Who’s with whom

By DAVID S. BERNSTEIN  |  March 29, 2007

Put in the best light, fundraisers like O’Neill and Crowe, with their access, experiences, and insight, function as gatekeepers who select the best candidates to compete for the nomination.

In reality, though, many simply back candidates with whom they have personal relationships.

Kevin Phelan, a real-estate heavyweight who is supporting Dodd, concedes the point. “It’s not ideological, it’s purely personal,” Phelan says. “Chris and I started as freshmen at Providence College in 1962. We had dinner last year at our 40th reunion, and he asked me to help him out.”

The same goes for developer Richard Friedman’s support for Dodd, despite his well-known close relationship with the Clintons, whom he has hosted many times at his Martha’s Vineyard home and at the Charles Hotel in Cambridge, which is one of his properties. “[Dodd] has been my best friend for a very long time; we’re dear, dear friends,” Friedman says.

Attorney Alex MacDonald sings the same tune. “I came to this [supporting Edwards] in a very personal, not political way,” says MacDonald. He met Edwards in early 2002, over dinner at a friend’s house, and came away impressed; he led Edwards’s Massachusetts team then and is doing so again.

This year, some are making that kind of personal-impression decision about Obama — and in some cases, turning against long-time friends in the process. The most-noted among this breed, perhaps, is Alan Solomont, local financier and major-league Democratic fundraiser. Solomont, who chaired John Kerry’s fundraising effort in ’04, has been close to the Clintons for years and was expected by many to join the Hillary effort, or, if he did shift, to deflect toward his former Tufts classmate Richardson. Instead, he joined the Obama bandwagon soon after Kerry made his announcement.

Solomont says he chose Obama because he truly believes the Illinois senator is the right candidate at the right time for the country. But he may also have been tempted, some suggest, by the opportunity to be a big player in the start-up campaign, rather than get lost in the vast Clinton fundraising machinery.

These early supporters bring more than money to a candidate. Solomont’s presence on Obama’s team helps reassure potential Jewish supporters, many of whom were offended by the candidate’s recent comments on Israel, for example. “You’re seeing the candidates begin by trying to pick off people who are strong fundraisers or who give their candidacies political credibility,” Solomont says.

Early rush
The early rush to declare one’s intentions has drawn criticism from some who want to see the candidates campaign for a while before declaring. “There’s this whole class of people who care more about being in the game than common sense,” says one major local funder. It was this group, or many among them, who rallied early around Attorney General Tom Reilly in the recent gubernatorial race, for instance. “They feel they have more experience and more insight, and should be the first to select a candidate. But they show worse judgment, not better, than average voters,” the funder says.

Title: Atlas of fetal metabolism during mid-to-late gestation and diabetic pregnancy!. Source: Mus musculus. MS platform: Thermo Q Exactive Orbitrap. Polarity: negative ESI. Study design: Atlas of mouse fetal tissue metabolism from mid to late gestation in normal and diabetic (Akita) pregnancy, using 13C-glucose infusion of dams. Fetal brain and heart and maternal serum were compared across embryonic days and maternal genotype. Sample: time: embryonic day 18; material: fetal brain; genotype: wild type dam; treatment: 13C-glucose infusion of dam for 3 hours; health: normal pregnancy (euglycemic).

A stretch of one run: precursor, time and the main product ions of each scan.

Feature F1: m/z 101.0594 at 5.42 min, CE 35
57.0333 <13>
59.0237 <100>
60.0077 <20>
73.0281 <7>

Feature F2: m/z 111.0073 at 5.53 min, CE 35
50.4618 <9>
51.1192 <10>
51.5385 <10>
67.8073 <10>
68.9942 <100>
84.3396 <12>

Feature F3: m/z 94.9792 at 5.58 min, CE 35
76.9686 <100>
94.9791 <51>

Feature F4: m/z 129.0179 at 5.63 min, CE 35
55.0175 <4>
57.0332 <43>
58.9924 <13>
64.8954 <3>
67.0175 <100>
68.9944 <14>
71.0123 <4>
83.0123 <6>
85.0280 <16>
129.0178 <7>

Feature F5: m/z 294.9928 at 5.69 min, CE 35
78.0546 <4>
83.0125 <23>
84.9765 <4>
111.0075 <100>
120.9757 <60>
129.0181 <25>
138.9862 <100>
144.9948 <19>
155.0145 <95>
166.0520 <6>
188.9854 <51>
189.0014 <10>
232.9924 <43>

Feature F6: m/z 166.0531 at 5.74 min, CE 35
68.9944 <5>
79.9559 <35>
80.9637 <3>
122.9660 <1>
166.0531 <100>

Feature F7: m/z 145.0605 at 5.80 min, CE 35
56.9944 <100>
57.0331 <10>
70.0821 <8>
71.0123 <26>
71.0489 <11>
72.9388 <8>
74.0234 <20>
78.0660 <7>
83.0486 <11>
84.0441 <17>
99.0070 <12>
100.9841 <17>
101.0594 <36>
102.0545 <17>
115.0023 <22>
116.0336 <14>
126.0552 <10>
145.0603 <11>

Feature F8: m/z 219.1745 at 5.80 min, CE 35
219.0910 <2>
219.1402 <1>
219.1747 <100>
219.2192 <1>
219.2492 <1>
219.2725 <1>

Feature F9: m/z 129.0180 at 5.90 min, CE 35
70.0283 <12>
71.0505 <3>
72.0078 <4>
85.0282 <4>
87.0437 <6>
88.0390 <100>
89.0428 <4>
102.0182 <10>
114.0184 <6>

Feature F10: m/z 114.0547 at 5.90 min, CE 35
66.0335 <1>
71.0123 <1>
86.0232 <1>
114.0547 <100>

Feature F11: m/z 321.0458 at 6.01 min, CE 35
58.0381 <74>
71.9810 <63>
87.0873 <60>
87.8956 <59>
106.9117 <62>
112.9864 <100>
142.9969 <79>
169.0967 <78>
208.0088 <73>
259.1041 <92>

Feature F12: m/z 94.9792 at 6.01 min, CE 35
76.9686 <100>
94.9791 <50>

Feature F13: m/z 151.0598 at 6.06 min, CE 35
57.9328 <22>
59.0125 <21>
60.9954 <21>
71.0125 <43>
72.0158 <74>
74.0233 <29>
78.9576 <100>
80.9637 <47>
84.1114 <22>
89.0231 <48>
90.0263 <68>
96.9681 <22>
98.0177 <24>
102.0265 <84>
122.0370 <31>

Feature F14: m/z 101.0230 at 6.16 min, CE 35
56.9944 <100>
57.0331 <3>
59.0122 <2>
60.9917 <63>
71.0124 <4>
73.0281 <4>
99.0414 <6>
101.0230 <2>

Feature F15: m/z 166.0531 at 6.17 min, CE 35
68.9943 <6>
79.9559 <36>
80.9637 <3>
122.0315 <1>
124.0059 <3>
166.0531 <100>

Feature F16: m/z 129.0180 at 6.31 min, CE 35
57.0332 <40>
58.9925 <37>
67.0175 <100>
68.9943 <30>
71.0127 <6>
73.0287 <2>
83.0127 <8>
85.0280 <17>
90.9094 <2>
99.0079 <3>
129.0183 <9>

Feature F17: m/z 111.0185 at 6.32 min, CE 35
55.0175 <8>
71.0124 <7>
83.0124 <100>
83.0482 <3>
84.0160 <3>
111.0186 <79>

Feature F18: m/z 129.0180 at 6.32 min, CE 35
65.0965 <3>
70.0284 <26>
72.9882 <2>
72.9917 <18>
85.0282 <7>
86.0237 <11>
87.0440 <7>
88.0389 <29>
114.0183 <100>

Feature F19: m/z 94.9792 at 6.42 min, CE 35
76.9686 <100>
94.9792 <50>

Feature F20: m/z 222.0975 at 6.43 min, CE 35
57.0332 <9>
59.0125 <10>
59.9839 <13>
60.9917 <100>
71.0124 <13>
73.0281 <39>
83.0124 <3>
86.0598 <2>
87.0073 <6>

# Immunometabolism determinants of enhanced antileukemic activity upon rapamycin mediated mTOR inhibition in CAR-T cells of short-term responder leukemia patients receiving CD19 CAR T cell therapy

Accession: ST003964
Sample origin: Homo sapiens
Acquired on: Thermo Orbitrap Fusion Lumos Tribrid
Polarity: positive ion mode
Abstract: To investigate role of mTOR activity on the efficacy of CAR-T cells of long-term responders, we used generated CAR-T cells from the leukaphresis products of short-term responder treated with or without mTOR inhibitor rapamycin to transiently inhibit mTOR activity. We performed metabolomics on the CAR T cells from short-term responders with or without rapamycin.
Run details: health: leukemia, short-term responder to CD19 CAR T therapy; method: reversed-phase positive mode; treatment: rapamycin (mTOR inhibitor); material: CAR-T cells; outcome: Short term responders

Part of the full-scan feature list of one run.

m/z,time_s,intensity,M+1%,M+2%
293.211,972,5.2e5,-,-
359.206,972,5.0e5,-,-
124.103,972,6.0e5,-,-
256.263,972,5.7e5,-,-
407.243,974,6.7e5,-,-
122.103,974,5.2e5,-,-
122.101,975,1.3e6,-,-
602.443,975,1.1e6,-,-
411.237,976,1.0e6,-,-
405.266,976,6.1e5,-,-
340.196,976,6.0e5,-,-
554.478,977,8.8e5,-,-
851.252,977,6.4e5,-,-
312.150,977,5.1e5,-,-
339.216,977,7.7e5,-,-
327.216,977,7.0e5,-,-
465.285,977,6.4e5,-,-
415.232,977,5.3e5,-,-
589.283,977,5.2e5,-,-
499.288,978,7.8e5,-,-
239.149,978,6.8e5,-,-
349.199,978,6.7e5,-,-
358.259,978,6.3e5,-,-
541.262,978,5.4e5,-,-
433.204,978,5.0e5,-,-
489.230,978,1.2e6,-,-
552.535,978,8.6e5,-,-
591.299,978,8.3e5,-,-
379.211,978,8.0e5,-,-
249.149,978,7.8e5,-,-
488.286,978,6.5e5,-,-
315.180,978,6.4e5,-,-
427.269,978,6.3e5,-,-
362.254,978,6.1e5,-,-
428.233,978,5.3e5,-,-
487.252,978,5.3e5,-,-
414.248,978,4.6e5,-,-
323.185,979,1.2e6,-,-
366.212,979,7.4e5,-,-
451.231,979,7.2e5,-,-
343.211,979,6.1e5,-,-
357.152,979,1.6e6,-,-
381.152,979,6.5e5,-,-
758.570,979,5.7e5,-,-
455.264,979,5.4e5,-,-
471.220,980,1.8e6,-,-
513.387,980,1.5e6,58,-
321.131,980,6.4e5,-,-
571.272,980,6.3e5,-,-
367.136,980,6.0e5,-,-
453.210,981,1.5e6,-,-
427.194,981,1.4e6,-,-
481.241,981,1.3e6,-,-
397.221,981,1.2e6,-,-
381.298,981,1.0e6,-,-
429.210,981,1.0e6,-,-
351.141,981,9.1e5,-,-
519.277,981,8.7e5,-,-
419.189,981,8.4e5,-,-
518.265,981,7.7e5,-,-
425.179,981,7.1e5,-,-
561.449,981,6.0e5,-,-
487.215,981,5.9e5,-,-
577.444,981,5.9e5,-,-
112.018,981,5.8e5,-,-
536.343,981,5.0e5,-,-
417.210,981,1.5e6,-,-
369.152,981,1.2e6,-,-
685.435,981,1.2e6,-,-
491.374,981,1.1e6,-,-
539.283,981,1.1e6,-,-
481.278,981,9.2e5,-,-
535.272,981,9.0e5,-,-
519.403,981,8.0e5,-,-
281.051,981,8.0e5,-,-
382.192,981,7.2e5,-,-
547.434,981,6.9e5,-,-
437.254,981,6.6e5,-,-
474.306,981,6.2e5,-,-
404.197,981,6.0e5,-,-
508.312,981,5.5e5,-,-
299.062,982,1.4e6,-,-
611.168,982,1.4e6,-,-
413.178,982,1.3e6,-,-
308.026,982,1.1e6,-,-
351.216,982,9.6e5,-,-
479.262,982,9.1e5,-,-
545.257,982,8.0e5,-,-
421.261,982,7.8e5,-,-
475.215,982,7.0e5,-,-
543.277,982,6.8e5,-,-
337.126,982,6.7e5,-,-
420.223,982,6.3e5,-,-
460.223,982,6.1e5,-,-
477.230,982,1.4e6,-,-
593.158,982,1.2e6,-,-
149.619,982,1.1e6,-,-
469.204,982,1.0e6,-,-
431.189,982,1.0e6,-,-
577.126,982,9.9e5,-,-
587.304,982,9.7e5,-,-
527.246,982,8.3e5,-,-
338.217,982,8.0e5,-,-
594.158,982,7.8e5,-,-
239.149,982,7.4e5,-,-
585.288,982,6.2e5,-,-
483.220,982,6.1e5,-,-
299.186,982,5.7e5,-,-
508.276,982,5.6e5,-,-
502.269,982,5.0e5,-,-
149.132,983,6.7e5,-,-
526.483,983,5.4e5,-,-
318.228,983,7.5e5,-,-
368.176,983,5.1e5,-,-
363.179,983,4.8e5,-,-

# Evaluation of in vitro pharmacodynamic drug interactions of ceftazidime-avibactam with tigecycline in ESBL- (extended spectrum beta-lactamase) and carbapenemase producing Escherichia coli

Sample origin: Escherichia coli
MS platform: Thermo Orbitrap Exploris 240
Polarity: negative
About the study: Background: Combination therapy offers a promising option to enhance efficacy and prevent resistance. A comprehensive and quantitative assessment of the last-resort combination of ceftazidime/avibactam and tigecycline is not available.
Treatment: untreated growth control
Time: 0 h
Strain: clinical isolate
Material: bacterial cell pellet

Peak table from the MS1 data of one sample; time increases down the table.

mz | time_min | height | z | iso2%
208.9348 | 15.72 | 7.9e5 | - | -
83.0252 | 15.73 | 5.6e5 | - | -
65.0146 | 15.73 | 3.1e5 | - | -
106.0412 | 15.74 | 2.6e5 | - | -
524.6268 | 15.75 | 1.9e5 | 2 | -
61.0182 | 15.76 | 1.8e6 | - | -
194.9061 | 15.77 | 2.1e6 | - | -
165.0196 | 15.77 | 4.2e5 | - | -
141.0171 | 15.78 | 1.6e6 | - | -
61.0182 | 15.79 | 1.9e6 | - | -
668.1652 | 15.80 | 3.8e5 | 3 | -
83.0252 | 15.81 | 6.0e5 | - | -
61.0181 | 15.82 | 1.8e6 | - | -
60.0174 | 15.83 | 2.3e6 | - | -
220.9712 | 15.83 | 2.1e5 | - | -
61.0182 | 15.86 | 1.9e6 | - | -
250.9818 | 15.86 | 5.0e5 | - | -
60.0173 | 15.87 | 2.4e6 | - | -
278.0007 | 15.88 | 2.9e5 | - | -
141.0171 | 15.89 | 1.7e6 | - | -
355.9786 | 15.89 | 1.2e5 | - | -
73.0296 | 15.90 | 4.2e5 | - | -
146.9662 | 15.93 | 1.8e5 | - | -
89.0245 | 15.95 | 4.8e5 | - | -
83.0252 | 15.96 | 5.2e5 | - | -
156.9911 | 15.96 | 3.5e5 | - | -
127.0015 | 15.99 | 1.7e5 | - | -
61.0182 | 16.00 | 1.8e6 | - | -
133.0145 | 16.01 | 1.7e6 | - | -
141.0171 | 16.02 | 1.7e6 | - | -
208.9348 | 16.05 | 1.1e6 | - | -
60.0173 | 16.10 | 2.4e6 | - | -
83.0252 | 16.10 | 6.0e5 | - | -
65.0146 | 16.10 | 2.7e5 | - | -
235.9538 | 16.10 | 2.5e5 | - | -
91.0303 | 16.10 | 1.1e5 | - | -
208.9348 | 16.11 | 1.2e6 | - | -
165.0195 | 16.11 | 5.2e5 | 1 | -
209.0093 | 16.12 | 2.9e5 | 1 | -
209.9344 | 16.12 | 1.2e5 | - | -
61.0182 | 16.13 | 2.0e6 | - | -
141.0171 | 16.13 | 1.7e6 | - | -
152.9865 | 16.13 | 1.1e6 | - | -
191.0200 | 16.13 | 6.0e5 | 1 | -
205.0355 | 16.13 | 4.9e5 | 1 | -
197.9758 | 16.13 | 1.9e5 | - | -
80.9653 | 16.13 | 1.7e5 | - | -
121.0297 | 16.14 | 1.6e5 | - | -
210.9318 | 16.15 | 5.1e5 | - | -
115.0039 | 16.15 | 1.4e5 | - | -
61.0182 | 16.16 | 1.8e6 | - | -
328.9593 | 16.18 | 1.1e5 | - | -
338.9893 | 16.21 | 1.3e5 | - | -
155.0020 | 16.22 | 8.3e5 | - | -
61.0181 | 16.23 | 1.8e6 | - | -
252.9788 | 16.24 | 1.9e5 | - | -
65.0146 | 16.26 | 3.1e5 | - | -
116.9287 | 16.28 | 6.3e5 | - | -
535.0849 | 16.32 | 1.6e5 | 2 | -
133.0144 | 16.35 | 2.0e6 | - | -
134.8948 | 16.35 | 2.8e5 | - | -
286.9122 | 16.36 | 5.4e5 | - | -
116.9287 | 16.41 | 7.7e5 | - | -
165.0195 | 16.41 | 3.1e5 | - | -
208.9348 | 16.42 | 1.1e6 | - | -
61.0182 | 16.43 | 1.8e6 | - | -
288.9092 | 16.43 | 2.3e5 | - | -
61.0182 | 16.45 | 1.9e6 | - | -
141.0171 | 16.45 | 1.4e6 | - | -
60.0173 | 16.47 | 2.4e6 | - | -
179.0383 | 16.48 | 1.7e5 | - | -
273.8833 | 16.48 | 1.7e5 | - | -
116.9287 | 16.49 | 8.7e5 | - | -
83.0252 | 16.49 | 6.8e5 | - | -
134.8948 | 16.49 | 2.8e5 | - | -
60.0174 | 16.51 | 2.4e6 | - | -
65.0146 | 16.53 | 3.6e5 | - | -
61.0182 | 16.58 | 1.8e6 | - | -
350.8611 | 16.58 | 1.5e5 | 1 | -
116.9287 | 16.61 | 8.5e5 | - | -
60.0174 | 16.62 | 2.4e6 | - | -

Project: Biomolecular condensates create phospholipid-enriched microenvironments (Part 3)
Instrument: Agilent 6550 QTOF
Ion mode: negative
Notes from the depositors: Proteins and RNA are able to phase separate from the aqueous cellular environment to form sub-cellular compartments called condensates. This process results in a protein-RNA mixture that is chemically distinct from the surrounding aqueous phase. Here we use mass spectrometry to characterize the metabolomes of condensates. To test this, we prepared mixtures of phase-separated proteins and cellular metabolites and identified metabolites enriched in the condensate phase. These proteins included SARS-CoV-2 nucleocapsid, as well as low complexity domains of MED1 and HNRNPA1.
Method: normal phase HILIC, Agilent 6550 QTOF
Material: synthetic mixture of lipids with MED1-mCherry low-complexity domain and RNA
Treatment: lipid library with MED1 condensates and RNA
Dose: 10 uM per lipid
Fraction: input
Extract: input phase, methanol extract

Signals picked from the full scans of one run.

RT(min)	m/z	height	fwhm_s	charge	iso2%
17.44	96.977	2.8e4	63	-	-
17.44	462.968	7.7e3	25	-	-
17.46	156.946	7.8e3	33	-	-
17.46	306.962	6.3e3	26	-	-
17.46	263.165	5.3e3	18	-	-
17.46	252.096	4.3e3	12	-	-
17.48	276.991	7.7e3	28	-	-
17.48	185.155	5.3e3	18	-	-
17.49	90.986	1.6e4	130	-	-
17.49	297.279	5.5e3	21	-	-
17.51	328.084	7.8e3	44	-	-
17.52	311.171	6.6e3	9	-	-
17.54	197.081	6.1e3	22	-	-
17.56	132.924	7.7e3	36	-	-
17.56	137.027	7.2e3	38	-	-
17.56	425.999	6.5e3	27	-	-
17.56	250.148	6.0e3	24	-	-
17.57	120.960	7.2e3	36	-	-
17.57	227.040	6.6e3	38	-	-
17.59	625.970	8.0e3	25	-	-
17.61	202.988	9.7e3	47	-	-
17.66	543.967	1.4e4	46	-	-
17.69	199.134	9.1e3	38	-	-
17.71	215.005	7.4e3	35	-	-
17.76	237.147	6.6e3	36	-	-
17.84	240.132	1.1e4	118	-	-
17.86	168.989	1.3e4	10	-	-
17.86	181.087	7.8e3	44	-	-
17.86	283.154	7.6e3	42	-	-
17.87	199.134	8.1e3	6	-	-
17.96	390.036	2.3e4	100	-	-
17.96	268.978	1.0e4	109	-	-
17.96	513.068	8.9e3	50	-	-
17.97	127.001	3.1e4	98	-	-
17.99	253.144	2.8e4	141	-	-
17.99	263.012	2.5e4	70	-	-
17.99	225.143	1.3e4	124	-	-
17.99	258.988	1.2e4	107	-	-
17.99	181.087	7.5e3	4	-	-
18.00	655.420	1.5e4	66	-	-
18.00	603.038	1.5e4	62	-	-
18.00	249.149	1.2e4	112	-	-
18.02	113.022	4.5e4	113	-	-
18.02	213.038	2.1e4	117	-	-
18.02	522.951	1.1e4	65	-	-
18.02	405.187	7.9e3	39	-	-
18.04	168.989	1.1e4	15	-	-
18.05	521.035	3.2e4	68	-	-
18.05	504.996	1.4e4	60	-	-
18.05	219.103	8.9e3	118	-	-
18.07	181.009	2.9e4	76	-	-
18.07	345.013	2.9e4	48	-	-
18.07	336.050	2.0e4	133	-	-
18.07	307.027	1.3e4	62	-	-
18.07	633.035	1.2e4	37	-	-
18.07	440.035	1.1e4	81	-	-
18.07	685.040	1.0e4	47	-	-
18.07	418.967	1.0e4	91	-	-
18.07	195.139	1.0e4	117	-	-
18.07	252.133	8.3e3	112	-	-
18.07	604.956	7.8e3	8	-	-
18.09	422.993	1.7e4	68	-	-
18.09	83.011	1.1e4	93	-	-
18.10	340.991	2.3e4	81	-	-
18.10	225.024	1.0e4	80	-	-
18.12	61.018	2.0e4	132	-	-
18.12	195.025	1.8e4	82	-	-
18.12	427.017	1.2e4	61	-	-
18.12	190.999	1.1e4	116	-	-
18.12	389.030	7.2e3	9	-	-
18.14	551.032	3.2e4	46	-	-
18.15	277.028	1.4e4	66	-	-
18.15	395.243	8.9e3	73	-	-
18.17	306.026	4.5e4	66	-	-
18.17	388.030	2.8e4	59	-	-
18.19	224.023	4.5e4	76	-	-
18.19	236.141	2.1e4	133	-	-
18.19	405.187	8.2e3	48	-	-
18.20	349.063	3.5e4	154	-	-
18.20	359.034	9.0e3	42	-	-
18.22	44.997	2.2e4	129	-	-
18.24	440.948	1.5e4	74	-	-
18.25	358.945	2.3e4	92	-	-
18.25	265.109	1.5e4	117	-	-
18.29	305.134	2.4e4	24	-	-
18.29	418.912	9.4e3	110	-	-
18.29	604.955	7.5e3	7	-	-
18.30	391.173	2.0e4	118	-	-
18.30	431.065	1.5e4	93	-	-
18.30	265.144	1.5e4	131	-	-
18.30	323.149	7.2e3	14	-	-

Not everyone feels that need for involvement — especially those who went all-out for Kerry last time around, such as Jack Manning, CEO of Boston Capital. Manning counts Biden, Clinton, and Dodd among his “very good friends,” says spokesperson David Gasson, but isn’t yet ready to throw himself into another presidential whirlwind. “Jack put a lot of himself into Senator Kerry’s campaign,” Gasson says. “He’s a recovering supporter.”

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David A. Boyarsky, real estate
John Cahill, O’Neill & Associates, lobbyist
Jack Connors, Hill Holliday founder
George Cronin, Rasky Baerlein, PR
Kevin Fitzgerald, former state representative
Chad Gifford, Bank of America
Bob Glovsky, Mintz Levin, lobbyist
Ed Goldman, WBZ/ProMedia
Mary Liz Kane, Liberty Square Group, PR
Woody Kaplan, ACLU, activist
Larry Rasky, Rasky Barlein, PR

Bonnie Berger, Boston College professor
Beth Boland, Bingham McCutcheon
Mary Breslauer, Human Rights Campaign
George Cloutier, AMS
Evan Dobelle, former DNC Treasurer
Thomas Glynn, Partners Healthcare
Deborah Goldberg, lieutenant-governor candidate
Steve Grossman, Mass Envelope
Rebecca Haag, AIDS Action
Gordon Hayes, LeBoeuf Lamb, corporate law
Swanee Hunt, former ambassador
Howard Kessler, financier
Elaine Kirshenbaum, Mass Medical
Barbara Lee, philanthropist
Marc Pacheco, state senator
Jonathan Patsavos, Kerry finance director
Lois Pines, former state senator
Alix Ritchie, Provincetown Banner
Gail Roberts, real estate
Donald L. Saunders, hotelier
Elaine & Gerry Schuster, financiers

Charles Baker, Dewey Square Group, PR
Charles Campion, Dewey Square Group, PR
Michael Danziger
Nina & David Fialkow, venture capitalists
John Fowler
Richard Friedman, developer
Nick Littlefield, Foley Hoag, law
Patrick Lyons, club owner
Kevin Phelan, Meredith & Grew, real estate

Beth Leonard, former Kerry aide
Alex MacDonald, trial attorney

Barry Bluestone, Northeastern University
William Cowan, Mintz Levin, lobbyist
Cheryl Cronin, Brown Rudnick, law
Philip Edmundson, insurance
Paul Eggerman, entrepreneur
Bernie & Carol Fulp, Go Biz/John Hancock
Mark Goodman, venture capitalist
Philip Johnston, party chair
Geoff Lewis, attorney
Betsy Myers, former Bill Clinton advisor
Scott Nathan, investor
Don Nova, venture capitalist
Charles Ogletree, Harvard Law School
Michael Perik, publishing
Collette Phillips, public relations
Alan Solomont, venture capitalist
Michael Thornton, trial attorney
Larry Tribe, Harvard Law School
Barry White, Foley Hoag

Dorothy Dyer
Larry Gulko, brand marketer
Thomas J. Holloway, attorney
Pat Keenan-Loope
Bill Kennedy
David Rice
Oscar Soto, AIDS activist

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